In yesterday’s article, we followed Robert Kirkman’s rocky road to bringing The Walking Dead comic to reality, starting with his failed pitch Dead Planet, about a mysterious mineral found on a planet that caused the dead to rise; through to his so-called Night of the Living Dead proposal (Kirkman’s words), in which he used the 1968 film by George Romero to pitch the idea of a ’60′s zombie apocalypse; and to its final iteration, in which he promised his publisher that it was an alien invasion that was the cause of the apocalypse (which he admits that he never intended on fulfilling).
Aliens in The Walking Dead
When last I wrote about the alien connection in The Walking Dead comic a few weeks ago, I had this weird niggling feeling that I had seen this before.
I dug through my stacks of The Walking Dead graphic novels, and there it was! Issue #75. The afterword of this edition is very telling when it comes to how Kirkman had sold the idea to the powers that be.
It’s 2010, with the network AMC launching a TV show based on The Walking Dead graphic novels. We also see the publishing of Issue #75 at the same time.
In the “Letters Hack” (Afterword) section of the anniversary edition (#75) as he called it, Kirkman talks about the new television show on AMC. Kirkman is excited (as can be expected), and there are even photos of some of the cast in the issue.
It’s fun to see comments by the creator in that issue, comments about something which will ultimately become wildly successful (which, of course, he could never have predicted in his wildest dreams). There is bravado and a whole lot of hedging of bets. One can speculate that the original alien connection to the zombie apocalypse was still on the table when AMC launched the TV show, because Kirkman actually delivered the alien connection in that issue (#75), in the form of a dream/flashback sequence that is in full color, ala The Wizard of Oz (in stark contrast to the black and white TWD comics). It is also fulfillment of a promise that he made way back in Issue #2.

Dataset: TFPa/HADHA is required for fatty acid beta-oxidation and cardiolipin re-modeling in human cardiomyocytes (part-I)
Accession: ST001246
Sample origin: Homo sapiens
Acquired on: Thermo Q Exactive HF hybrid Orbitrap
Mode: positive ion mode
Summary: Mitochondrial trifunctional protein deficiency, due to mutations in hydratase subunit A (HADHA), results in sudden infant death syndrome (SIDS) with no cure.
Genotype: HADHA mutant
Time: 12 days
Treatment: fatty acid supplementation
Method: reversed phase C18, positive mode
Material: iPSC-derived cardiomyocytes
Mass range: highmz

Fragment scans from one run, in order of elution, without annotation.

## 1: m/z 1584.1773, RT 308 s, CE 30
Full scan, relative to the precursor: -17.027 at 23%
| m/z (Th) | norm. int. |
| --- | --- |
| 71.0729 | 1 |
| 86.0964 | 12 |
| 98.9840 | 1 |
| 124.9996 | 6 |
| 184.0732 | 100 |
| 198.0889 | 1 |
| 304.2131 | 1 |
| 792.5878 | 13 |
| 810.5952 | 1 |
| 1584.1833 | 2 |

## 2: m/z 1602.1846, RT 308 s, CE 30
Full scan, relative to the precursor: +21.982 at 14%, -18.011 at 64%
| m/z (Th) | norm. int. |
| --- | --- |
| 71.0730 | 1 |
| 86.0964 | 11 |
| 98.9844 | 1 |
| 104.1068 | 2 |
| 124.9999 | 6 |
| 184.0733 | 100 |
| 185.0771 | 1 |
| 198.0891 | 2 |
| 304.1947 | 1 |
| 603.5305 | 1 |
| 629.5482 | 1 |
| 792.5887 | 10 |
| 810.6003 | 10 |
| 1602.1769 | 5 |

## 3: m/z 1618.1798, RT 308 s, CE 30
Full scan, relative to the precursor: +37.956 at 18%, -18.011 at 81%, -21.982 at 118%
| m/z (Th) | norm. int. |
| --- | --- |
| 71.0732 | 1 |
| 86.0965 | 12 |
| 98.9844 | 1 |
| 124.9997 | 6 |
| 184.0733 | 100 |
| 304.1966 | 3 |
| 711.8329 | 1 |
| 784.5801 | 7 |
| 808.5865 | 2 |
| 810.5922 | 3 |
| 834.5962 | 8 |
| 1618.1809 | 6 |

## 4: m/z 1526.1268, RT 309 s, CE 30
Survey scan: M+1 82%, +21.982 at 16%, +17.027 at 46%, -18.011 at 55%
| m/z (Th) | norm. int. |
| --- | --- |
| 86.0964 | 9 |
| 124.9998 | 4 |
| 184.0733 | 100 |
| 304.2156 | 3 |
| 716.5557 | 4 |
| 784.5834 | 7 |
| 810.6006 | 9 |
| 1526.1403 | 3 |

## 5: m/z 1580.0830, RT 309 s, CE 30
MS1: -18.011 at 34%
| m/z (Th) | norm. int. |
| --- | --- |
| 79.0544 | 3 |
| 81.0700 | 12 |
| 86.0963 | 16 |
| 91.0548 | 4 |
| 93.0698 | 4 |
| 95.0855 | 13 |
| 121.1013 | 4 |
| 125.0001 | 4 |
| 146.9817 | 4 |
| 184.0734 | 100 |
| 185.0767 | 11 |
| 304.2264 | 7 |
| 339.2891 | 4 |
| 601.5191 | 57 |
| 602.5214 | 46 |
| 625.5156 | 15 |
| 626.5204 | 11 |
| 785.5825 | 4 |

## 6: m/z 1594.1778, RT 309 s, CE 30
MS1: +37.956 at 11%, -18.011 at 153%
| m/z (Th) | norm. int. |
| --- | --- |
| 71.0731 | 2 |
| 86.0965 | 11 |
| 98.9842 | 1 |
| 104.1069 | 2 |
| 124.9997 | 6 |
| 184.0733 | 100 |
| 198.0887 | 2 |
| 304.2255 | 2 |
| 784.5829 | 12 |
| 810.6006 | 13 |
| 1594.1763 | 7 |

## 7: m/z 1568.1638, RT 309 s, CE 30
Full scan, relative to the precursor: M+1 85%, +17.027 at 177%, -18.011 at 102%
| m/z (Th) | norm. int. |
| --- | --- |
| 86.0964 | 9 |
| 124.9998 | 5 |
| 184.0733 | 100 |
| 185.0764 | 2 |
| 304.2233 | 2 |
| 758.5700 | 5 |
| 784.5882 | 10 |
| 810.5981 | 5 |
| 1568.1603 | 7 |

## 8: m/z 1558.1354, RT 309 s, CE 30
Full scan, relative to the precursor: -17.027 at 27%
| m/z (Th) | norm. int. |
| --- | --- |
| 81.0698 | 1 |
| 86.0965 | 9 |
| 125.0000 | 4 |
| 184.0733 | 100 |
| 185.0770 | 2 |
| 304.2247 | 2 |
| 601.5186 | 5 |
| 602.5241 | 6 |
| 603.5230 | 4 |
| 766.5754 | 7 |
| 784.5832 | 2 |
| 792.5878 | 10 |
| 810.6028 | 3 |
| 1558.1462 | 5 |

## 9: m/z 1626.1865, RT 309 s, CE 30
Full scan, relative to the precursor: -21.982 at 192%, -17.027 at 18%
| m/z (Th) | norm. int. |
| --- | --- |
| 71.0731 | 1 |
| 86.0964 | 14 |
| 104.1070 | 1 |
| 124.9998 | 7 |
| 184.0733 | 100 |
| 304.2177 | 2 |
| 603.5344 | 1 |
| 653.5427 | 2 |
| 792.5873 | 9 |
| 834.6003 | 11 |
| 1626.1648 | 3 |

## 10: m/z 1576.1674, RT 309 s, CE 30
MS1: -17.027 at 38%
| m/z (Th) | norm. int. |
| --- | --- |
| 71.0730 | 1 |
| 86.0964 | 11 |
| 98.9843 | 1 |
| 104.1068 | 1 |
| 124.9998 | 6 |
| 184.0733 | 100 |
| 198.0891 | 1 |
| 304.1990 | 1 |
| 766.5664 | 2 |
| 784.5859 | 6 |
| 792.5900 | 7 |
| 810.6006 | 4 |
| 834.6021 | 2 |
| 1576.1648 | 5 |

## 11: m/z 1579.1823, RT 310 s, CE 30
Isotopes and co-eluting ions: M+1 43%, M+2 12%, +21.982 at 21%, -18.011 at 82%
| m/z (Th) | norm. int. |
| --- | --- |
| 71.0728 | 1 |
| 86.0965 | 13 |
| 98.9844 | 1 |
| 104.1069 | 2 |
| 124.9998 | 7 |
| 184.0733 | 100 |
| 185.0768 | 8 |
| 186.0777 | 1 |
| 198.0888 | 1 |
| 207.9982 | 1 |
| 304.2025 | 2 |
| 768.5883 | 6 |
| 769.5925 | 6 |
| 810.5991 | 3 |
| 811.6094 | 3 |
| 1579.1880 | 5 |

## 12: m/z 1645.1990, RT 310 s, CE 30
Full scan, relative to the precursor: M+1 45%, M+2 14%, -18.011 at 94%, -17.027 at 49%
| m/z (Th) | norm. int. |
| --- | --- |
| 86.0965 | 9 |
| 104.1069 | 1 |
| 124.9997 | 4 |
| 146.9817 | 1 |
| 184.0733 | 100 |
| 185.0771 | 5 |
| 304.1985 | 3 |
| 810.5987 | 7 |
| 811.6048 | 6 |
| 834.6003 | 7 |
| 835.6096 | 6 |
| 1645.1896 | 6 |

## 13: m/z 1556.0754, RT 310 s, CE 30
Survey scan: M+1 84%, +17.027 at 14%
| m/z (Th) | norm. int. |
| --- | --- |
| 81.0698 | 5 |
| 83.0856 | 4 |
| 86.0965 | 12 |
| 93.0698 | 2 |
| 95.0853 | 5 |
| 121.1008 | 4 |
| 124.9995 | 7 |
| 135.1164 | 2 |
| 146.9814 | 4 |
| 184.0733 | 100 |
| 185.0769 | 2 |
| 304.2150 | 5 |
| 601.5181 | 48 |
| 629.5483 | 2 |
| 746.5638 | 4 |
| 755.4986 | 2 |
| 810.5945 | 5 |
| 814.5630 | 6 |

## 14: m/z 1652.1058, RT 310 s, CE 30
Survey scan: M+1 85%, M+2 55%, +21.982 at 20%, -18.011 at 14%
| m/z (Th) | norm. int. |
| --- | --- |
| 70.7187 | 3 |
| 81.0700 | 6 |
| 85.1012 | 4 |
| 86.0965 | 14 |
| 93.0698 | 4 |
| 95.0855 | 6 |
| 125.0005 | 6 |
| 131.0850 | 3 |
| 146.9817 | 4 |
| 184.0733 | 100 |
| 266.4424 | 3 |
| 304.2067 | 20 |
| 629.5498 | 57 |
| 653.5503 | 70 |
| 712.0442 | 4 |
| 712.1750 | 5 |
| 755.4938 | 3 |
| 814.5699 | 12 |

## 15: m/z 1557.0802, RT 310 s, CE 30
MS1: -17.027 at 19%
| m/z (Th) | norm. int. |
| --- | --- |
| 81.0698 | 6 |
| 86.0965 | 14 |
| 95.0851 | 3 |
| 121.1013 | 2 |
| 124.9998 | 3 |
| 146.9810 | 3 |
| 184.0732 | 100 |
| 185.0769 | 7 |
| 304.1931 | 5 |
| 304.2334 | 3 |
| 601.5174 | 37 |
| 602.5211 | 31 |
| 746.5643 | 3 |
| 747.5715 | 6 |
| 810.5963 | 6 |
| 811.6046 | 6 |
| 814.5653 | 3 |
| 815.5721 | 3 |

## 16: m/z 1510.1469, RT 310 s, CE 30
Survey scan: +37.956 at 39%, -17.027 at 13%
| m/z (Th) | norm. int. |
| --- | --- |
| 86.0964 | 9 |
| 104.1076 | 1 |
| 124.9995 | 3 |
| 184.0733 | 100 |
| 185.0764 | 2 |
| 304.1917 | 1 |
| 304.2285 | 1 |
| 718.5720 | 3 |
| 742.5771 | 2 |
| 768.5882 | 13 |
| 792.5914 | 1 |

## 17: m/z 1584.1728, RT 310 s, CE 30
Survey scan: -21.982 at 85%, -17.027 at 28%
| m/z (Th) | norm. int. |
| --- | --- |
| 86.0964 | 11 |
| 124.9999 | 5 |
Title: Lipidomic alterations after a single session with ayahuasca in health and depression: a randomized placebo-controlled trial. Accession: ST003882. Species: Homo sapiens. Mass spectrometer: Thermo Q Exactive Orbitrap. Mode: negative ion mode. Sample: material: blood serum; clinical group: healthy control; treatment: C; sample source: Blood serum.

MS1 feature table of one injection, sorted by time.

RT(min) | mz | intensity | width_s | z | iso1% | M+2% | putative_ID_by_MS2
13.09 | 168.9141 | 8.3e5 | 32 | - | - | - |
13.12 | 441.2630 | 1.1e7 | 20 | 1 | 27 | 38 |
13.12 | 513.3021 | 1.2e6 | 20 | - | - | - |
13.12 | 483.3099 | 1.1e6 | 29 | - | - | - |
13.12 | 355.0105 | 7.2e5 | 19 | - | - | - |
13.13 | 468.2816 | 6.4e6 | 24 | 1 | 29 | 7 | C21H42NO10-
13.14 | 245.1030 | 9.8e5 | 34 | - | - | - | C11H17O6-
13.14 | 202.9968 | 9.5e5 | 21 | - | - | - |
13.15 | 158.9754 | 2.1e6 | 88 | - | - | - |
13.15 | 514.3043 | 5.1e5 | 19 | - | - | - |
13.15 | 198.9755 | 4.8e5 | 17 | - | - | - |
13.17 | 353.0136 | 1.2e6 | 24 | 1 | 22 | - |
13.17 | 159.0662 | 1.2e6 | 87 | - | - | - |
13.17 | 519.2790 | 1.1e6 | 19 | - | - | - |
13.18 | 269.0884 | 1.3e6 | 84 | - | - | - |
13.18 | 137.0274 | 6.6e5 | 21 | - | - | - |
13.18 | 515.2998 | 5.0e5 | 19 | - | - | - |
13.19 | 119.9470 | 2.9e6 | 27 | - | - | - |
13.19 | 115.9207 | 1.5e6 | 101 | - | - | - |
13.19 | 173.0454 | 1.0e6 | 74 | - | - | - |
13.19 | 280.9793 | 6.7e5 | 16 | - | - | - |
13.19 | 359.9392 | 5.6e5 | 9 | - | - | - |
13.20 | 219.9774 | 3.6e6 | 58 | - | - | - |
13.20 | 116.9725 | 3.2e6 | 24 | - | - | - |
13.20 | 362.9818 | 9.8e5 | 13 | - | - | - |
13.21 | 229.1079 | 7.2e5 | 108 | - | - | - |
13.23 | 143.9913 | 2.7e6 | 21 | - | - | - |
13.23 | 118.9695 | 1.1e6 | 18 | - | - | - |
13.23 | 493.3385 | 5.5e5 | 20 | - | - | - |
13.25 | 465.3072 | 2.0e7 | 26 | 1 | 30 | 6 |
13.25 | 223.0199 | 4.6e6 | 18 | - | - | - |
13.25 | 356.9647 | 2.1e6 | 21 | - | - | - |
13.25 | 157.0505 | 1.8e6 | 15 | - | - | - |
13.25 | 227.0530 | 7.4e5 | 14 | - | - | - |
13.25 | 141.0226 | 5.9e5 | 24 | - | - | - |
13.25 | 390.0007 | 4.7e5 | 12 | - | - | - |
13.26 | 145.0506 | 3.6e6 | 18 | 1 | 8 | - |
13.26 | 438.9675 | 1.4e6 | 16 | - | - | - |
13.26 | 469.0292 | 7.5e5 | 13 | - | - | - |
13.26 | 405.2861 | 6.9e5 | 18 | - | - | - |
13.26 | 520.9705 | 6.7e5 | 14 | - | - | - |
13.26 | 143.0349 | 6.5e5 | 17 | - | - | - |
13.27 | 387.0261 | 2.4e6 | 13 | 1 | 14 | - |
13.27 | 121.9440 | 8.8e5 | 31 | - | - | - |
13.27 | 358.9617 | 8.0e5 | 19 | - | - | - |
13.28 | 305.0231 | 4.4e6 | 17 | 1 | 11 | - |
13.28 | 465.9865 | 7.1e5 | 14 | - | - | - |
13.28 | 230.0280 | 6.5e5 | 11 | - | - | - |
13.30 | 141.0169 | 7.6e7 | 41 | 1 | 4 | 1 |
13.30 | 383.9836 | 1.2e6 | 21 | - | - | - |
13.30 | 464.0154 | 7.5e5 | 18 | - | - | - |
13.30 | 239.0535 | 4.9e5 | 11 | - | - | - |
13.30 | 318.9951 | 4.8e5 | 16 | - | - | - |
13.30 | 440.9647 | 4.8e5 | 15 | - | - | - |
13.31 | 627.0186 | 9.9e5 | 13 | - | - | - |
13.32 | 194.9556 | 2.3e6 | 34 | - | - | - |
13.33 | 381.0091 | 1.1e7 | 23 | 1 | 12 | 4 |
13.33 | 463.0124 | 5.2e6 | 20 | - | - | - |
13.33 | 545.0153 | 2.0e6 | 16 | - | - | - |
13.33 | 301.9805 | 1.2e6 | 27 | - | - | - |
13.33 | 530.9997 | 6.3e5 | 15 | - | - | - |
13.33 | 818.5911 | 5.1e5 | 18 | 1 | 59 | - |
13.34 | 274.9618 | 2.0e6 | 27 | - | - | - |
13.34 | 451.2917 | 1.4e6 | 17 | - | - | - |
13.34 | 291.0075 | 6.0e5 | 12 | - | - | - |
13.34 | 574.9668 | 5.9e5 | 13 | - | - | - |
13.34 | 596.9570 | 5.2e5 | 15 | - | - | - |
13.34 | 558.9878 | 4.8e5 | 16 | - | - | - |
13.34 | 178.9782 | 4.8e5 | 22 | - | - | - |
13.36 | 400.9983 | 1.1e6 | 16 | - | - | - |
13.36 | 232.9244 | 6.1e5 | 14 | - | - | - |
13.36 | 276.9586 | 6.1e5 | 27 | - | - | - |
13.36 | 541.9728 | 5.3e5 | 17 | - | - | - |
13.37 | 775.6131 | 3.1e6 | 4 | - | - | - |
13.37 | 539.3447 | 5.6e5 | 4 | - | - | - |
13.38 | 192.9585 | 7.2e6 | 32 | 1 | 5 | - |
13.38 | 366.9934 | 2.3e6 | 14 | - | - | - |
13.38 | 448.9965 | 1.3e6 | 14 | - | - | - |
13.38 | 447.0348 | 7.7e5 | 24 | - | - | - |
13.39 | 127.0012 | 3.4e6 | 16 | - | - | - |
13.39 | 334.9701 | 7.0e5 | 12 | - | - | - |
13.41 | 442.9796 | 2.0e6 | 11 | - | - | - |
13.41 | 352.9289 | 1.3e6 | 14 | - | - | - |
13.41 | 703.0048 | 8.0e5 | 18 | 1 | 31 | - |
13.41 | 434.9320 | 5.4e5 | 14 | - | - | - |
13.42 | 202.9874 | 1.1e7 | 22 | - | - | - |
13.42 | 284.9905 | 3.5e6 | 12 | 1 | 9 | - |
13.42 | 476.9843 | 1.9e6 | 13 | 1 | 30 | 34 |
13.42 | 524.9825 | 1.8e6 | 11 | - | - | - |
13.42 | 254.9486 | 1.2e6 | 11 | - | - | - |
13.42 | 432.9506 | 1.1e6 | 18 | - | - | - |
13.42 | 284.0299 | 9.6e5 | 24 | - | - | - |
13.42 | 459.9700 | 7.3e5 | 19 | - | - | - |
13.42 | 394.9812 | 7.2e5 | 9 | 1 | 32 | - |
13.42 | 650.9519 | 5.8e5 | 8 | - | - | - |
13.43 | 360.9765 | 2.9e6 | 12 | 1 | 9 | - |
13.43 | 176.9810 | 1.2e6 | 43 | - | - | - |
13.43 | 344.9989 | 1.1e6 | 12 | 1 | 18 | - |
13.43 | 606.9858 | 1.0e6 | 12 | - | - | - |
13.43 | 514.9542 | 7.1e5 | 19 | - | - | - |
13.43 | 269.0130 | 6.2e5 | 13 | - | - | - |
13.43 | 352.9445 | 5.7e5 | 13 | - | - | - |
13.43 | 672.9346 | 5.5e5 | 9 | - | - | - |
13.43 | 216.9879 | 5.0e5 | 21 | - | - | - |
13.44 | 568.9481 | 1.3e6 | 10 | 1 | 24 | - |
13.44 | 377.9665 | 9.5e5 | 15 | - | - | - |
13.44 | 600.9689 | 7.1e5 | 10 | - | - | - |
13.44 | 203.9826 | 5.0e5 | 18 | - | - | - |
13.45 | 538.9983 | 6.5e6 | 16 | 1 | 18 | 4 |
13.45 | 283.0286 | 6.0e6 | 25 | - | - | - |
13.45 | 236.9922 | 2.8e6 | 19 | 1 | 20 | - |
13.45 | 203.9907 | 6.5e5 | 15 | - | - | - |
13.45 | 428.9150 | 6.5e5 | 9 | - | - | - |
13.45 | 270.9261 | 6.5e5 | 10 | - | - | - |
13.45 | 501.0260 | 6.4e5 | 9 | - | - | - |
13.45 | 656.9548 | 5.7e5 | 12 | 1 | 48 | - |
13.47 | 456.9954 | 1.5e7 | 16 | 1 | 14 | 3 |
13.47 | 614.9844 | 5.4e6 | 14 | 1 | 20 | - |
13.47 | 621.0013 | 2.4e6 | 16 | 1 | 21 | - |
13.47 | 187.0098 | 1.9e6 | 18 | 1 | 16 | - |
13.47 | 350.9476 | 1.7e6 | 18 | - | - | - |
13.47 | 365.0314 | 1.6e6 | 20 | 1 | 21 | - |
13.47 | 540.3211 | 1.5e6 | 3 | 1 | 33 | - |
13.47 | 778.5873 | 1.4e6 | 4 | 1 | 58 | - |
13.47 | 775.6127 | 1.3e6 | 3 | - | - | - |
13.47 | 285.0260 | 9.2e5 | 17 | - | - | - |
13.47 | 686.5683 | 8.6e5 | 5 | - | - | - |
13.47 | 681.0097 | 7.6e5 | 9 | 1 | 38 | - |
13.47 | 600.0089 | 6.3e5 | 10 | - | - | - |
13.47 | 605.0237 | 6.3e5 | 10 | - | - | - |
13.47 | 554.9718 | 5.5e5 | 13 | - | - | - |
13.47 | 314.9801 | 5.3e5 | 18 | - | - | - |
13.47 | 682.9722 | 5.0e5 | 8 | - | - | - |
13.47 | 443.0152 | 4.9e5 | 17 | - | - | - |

At the end of Issue #75, Rick awakens as he did in Issue #1, in a bed, but this time, it’s in an alien pod of some kind.
Here’s Kirkman’s final comments in the #75 issue.
[In Issue #2, I said] I will never stop writing this book. I plan on writing it right into the ground. When I run out of ideas I’ll just start adding aliens and stuff.
…It’s so funny the things you say when you don’t know for sure if you’re actually going to last. But here’s the thing… I aim to please. I promised aliens in Issue 75… and I plan to deliver.
For those of you who haven’t read Issue #75, you get to see Rick in a super-suit, and Michone wielding a light-sabre. That’s the light-sabre and Rick in the header image at the top of this article.
Hardcore fans followed discussions in the letters posted at the end of each publication– and there was this continuing promise of “aliens by issue #75.” Kirkman believed he would have jumped the shark by then. But still going strong at Issue #75, he fulfilled his promise. The final panel lays everything to rest. It simply reads: “Not to be continued!”
Nevertheless, with that segment, and the Dead Planet, Night of the Living Dead, and the alien-invasion-”fib”-pitch made to finally get the project off the ground, there is obviously extraterrestrial DNA in The Walking Dead.
In our interview with George Romero, George explains the alien connection in Night of the Living Dead:
There were three explanations to explain where the zombies came from.
…the third one was a Venus Satellite probe that returned to Earth. That’s the one that the distributor decided to keep, because of the footage– we actually went to Washington to shoot that footage. And I spent the rest of my life apologizing for that incident [the Venus probe], because I didn’t want there to be an explanation. I wanted it to be just God’s punishment. In “Dawn of the Dead” the line is: “When there is no more room in Hell, the Dead will walk the Earth.” And that’s all the explanation I need.
Tony Moore was Robert Kirkman’s boyhood friend, and partner in the creation of The Walking Dead. As mentioned in yesterday’s article, Kirkman and Moore together pitched Dead Planet, NOTLD and ultimately The Walking Dead to Image Comics (the publisher), with Kirkman writing and Moore illustrating.